...Fortunately for the whales, by the 1970s engines became subject to tighter emissions regulations and engineers had to design them to run hotter. Other demands such as front-wheel-drive and ever-increased emissions limits boosted the operating temperatures of engines to well over 200 F, forcing research efforts into synthetic lubricants. http://www.secondchancegarage.com/public/725.cfm
...For complex systems such as transmissions, synthetic and animal substitutes proved to be inadequate, leading to poor overall drive train performance, premature drive train failure and failure due to heat. Automatic transmission failures went from less than a million units in 1972 to over eight million units a year by 1975, due to the loss of sperm whale oil additives. Today, there are over 11 million automatic transmission failures per year (90%) are caused by the degradation of automatic transmission fluid due to heat. Heat promotes the oxidation of transmission fluid, and that compromises its performance and accelerates wear on the internal components of automatic transmissions. http://lubegard.com/news/?p=127
Needless to say that such failures translate into car accidents and loss of human life. It was true that increased heat load destroyed the modified sperm oil in the ATF faster. The problem was that its freshly developed synthetic analogs were performing even worse. Only in the 1980s, a chemical solution to this problem was found, and I highly doubt that it could have been found earlier. Now we have the pieces of the story:
Sperm whales use unusual rheological properties of wax esters in order to control buoyancy, and these properties also make such chemicals an ideal lubricant for extreme pressure applications. When the world relied on whales as a source of hydrocarbons, these were too expensive to use as fuels, and the demand was self-limiting. When the whales were “saved” by petrochemical industry, it was only a short respite. Petrol-powered machinery required new types of lubricants that increased rather than decreased the reliance on sperm oil. Petroleum was plentiful, the cars filled the world, and it is at that point that the whales began to disappear. Literally nothing was done to save these whales until the cars evolved to the point when the engines started to operate at a higher temperature; the latter was caused by the concern about human health and efficiency rather than the well being of these whales. The environmental activists drove their cars just like everyone else, and they consumed transported goods and benefitted from sperm oil based lubricants in a myriad other ways, sustaining the demand. It was not their attention grabbing activities that stopped killing whales, but the unsung efforts of chemists finding a synthetic replacement to sperm oil. Meanwhile, human lives were lost through multiple transmission failures.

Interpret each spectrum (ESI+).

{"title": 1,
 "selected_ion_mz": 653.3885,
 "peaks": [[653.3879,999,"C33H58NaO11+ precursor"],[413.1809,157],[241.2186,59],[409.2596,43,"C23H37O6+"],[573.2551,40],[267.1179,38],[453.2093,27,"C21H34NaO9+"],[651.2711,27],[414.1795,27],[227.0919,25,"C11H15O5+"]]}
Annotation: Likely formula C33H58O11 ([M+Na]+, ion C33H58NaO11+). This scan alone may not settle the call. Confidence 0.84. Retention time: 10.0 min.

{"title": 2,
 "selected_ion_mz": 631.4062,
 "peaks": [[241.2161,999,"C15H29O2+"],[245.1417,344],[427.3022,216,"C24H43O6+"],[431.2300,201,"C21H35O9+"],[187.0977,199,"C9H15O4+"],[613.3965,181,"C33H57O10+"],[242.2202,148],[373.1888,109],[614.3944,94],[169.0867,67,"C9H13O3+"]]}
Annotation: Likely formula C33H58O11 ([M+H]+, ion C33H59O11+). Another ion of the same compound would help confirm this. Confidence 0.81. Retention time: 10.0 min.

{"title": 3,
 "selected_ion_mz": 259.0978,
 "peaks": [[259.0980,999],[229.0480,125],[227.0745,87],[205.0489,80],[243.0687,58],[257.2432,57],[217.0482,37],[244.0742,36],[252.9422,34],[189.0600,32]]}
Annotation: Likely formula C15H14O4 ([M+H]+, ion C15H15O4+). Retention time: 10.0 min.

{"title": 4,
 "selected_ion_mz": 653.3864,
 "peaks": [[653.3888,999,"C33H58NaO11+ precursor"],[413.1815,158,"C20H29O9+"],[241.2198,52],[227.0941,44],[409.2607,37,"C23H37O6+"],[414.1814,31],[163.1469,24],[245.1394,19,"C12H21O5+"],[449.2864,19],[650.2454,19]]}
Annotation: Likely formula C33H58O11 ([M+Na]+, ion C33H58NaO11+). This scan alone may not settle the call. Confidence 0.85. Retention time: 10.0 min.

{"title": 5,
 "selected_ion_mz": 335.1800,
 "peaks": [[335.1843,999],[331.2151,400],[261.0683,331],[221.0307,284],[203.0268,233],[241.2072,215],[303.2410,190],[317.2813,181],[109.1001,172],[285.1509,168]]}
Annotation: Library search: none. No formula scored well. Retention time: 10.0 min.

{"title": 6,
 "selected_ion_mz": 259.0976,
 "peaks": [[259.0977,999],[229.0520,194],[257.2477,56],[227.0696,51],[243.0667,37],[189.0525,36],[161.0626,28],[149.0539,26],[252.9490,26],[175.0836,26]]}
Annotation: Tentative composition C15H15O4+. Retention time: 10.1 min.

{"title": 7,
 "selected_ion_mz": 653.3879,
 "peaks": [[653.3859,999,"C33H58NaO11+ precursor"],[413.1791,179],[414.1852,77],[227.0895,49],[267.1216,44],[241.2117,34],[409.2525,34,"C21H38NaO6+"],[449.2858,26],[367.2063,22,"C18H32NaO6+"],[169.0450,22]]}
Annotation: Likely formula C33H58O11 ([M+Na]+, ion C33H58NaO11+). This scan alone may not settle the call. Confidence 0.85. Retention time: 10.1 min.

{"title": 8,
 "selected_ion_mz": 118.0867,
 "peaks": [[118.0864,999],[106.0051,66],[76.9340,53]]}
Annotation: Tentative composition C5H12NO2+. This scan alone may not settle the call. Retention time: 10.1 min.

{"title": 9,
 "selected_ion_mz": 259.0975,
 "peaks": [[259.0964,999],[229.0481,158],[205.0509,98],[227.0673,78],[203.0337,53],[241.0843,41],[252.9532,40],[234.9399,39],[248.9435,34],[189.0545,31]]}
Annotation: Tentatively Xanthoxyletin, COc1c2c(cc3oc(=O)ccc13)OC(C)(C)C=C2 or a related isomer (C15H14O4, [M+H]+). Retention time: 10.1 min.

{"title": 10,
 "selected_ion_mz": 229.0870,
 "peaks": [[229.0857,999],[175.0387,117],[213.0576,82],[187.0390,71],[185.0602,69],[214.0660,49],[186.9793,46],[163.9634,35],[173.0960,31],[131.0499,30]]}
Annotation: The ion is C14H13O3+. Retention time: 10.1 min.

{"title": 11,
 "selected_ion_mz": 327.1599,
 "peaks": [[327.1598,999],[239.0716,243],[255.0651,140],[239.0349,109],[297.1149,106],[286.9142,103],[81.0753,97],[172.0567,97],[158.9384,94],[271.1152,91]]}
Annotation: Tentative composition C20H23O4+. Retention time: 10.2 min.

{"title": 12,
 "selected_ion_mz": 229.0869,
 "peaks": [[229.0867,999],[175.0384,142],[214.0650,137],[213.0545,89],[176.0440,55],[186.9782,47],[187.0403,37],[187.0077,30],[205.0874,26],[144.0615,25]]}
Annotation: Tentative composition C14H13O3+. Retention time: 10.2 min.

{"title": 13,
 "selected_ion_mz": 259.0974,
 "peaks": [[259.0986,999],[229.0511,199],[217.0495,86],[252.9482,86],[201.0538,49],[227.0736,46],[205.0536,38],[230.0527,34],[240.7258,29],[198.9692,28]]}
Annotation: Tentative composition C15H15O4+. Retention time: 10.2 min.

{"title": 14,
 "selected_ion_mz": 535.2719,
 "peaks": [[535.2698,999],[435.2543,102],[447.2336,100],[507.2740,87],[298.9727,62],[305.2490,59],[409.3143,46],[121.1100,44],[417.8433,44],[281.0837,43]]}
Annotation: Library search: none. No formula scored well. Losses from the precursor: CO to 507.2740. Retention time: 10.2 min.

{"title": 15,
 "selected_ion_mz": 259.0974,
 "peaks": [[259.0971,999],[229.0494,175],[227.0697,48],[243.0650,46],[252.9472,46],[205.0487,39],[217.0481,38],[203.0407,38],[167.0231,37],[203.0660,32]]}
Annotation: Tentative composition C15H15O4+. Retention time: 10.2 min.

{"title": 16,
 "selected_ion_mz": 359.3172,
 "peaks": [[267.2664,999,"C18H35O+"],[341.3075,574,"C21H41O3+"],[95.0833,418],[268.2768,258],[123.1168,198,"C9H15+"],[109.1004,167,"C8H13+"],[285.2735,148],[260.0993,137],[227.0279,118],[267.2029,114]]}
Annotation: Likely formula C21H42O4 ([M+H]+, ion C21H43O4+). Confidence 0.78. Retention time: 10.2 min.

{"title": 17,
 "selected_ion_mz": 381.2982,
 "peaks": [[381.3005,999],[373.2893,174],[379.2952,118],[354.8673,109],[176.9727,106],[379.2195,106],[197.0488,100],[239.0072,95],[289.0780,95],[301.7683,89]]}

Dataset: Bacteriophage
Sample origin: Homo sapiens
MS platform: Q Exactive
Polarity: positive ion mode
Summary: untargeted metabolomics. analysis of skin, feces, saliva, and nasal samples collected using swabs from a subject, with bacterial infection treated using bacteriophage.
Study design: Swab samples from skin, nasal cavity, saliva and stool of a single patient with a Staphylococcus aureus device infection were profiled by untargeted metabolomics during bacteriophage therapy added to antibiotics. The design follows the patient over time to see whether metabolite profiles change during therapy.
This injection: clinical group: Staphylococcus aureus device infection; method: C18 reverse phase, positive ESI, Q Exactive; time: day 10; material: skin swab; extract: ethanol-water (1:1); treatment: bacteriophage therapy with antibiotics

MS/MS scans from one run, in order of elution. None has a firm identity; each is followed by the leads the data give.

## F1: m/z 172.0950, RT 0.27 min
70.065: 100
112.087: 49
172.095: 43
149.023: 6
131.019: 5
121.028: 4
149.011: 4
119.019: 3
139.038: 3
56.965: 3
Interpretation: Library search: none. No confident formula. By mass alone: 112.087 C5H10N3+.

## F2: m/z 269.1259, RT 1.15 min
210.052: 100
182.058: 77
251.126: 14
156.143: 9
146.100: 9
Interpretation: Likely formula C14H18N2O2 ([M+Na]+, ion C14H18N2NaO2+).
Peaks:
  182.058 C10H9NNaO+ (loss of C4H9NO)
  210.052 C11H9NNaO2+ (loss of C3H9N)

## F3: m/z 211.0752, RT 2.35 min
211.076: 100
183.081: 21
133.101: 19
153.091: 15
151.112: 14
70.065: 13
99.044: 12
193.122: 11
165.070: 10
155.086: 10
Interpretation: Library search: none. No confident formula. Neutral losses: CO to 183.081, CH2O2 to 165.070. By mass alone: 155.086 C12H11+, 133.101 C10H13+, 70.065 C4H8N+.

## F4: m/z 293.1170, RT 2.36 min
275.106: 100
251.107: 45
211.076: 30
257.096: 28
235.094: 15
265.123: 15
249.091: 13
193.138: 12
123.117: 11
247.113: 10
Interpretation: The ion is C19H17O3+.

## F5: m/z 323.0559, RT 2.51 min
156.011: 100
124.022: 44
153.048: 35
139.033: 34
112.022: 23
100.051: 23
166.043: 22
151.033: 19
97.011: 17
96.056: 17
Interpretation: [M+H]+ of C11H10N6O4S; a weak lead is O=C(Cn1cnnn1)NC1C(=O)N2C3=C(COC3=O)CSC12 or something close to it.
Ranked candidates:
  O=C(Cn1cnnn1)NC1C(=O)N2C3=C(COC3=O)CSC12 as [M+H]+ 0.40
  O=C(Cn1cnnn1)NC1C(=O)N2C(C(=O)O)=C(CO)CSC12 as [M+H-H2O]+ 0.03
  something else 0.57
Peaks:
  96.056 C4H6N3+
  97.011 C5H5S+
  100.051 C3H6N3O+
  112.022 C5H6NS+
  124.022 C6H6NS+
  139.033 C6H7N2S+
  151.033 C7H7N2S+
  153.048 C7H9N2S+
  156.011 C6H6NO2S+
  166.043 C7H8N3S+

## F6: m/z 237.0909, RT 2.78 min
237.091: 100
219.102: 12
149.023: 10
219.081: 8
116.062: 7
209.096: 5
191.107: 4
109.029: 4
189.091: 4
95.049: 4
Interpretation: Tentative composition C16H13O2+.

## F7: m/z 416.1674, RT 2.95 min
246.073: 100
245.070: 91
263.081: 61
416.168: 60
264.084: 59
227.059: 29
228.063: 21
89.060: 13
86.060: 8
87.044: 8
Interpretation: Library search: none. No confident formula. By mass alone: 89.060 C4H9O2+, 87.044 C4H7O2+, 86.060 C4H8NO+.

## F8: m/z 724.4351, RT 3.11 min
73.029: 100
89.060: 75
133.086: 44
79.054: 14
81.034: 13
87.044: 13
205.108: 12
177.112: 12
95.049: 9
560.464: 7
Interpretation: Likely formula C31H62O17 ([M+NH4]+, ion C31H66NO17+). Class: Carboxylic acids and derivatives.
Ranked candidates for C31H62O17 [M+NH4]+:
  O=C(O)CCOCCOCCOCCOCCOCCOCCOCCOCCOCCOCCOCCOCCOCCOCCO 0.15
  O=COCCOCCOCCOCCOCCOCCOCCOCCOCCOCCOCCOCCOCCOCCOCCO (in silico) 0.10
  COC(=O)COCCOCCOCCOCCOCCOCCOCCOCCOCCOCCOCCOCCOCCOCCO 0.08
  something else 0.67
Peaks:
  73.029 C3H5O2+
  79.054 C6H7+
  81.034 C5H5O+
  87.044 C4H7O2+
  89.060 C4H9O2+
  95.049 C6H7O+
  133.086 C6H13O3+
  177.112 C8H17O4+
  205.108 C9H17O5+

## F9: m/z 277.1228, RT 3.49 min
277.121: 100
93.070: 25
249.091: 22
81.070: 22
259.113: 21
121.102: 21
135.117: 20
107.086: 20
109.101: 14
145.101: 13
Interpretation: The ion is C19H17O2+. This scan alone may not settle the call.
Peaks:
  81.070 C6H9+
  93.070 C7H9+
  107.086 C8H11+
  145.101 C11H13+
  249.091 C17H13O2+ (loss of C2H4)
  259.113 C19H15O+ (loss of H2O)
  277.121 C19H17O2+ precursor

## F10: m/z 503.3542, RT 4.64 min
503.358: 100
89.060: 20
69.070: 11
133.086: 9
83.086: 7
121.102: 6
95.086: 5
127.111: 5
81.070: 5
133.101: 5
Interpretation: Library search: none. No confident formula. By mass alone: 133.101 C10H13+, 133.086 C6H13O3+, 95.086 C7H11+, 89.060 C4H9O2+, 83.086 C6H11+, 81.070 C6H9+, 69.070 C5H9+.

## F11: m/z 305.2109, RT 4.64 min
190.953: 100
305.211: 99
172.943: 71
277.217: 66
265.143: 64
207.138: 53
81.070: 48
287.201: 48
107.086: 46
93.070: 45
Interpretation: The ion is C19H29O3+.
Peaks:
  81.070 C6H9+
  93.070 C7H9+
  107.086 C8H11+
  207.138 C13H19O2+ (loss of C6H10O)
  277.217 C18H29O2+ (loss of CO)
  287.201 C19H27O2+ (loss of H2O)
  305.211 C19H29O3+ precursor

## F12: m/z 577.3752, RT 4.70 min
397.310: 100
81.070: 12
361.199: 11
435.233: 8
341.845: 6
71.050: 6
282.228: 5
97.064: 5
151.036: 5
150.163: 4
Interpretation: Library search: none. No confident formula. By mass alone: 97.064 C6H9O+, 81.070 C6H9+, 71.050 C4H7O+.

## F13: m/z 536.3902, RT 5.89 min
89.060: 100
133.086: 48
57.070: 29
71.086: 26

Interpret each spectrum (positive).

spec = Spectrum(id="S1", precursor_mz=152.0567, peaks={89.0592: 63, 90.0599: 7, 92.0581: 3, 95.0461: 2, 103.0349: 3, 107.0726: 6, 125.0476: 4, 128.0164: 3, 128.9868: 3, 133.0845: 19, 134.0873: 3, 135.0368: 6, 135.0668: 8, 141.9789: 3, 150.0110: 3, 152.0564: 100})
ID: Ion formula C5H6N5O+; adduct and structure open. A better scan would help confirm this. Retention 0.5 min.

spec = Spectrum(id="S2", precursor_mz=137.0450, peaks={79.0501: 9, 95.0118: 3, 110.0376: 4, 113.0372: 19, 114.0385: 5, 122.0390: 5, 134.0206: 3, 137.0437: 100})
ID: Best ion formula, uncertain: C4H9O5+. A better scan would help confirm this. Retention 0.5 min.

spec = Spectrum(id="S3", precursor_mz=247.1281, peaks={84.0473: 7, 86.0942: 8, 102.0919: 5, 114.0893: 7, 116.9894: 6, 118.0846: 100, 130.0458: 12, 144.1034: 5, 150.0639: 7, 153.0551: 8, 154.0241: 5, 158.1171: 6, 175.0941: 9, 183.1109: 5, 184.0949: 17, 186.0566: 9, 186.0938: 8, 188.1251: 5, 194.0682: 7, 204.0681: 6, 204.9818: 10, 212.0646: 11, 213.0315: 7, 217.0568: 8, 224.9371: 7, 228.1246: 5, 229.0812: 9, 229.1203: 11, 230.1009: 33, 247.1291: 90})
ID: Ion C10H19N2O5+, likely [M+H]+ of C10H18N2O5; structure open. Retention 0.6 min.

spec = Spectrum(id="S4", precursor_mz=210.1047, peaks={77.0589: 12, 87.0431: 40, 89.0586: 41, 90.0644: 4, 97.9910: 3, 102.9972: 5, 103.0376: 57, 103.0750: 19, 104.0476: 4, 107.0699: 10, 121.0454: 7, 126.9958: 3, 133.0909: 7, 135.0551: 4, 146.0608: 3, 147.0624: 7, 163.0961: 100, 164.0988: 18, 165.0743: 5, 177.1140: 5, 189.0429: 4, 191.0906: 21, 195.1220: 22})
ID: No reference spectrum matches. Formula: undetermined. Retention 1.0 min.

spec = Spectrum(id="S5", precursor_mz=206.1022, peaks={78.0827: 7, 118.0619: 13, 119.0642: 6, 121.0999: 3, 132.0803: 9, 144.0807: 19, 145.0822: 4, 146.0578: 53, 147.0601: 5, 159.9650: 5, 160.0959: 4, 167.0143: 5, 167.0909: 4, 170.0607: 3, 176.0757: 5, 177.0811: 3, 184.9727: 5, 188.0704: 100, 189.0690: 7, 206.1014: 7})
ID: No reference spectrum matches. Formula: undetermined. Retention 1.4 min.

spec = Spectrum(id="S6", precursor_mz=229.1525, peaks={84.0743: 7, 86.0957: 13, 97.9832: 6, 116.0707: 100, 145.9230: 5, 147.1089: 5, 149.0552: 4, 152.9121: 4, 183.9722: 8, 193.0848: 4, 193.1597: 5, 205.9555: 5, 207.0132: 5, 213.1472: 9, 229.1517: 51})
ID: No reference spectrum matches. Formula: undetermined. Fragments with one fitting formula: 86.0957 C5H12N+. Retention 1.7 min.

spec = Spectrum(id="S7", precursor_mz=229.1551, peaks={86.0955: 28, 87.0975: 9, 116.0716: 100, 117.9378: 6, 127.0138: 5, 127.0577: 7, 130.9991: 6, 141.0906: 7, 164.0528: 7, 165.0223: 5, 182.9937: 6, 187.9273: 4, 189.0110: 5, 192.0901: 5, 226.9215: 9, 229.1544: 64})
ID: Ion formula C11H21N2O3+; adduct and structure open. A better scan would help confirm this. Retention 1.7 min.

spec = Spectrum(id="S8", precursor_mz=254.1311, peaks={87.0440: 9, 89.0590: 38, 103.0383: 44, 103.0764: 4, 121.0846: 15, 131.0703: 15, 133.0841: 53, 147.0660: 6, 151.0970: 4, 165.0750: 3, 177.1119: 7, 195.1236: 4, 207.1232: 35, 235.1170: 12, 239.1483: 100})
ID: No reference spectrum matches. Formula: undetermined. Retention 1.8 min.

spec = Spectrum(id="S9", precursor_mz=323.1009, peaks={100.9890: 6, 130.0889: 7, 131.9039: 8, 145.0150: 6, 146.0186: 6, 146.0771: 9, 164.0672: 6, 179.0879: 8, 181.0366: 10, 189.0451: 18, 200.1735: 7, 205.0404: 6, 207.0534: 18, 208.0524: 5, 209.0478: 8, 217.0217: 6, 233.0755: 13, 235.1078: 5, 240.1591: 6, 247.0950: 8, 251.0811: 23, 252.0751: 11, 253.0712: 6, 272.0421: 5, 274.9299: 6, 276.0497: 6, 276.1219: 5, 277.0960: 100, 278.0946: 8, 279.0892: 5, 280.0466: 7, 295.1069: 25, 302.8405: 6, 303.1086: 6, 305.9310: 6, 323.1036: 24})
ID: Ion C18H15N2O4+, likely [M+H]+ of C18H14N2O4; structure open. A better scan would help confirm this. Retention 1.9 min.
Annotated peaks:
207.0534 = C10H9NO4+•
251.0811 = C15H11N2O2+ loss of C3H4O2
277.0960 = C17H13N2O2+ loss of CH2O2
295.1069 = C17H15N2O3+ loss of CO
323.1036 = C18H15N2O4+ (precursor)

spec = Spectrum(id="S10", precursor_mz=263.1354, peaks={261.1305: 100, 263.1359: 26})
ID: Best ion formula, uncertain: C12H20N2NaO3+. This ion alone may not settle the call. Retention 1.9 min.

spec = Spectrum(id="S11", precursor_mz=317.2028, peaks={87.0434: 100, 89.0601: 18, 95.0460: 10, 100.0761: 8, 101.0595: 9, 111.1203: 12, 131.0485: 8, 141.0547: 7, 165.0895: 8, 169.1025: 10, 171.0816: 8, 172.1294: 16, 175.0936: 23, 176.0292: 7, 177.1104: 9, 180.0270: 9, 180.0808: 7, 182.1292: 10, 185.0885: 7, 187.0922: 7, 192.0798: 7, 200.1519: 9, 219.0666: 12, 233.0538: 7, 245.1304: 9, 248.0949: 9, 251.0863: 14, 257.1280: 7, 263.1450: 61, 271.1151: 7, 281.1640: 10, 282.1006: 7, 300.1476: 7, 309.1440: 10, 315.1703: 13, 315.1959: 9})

The reason why so many whales were killed in the 20th century was the distant ramifications of replacement of whale oil by petroleum. It took another 100 years to find solutions to these ramifications, and only then it became possible to save the whales. Ecological activism did not play significant role in all of these developments; neither did the numerous well-meaning international treaties, moratoriums, and other chest beating displays.
A chemist who saved the whales has not merited a Wikipedia entry. His name was P. S. Landis and he was a researcher at Mobil Oil.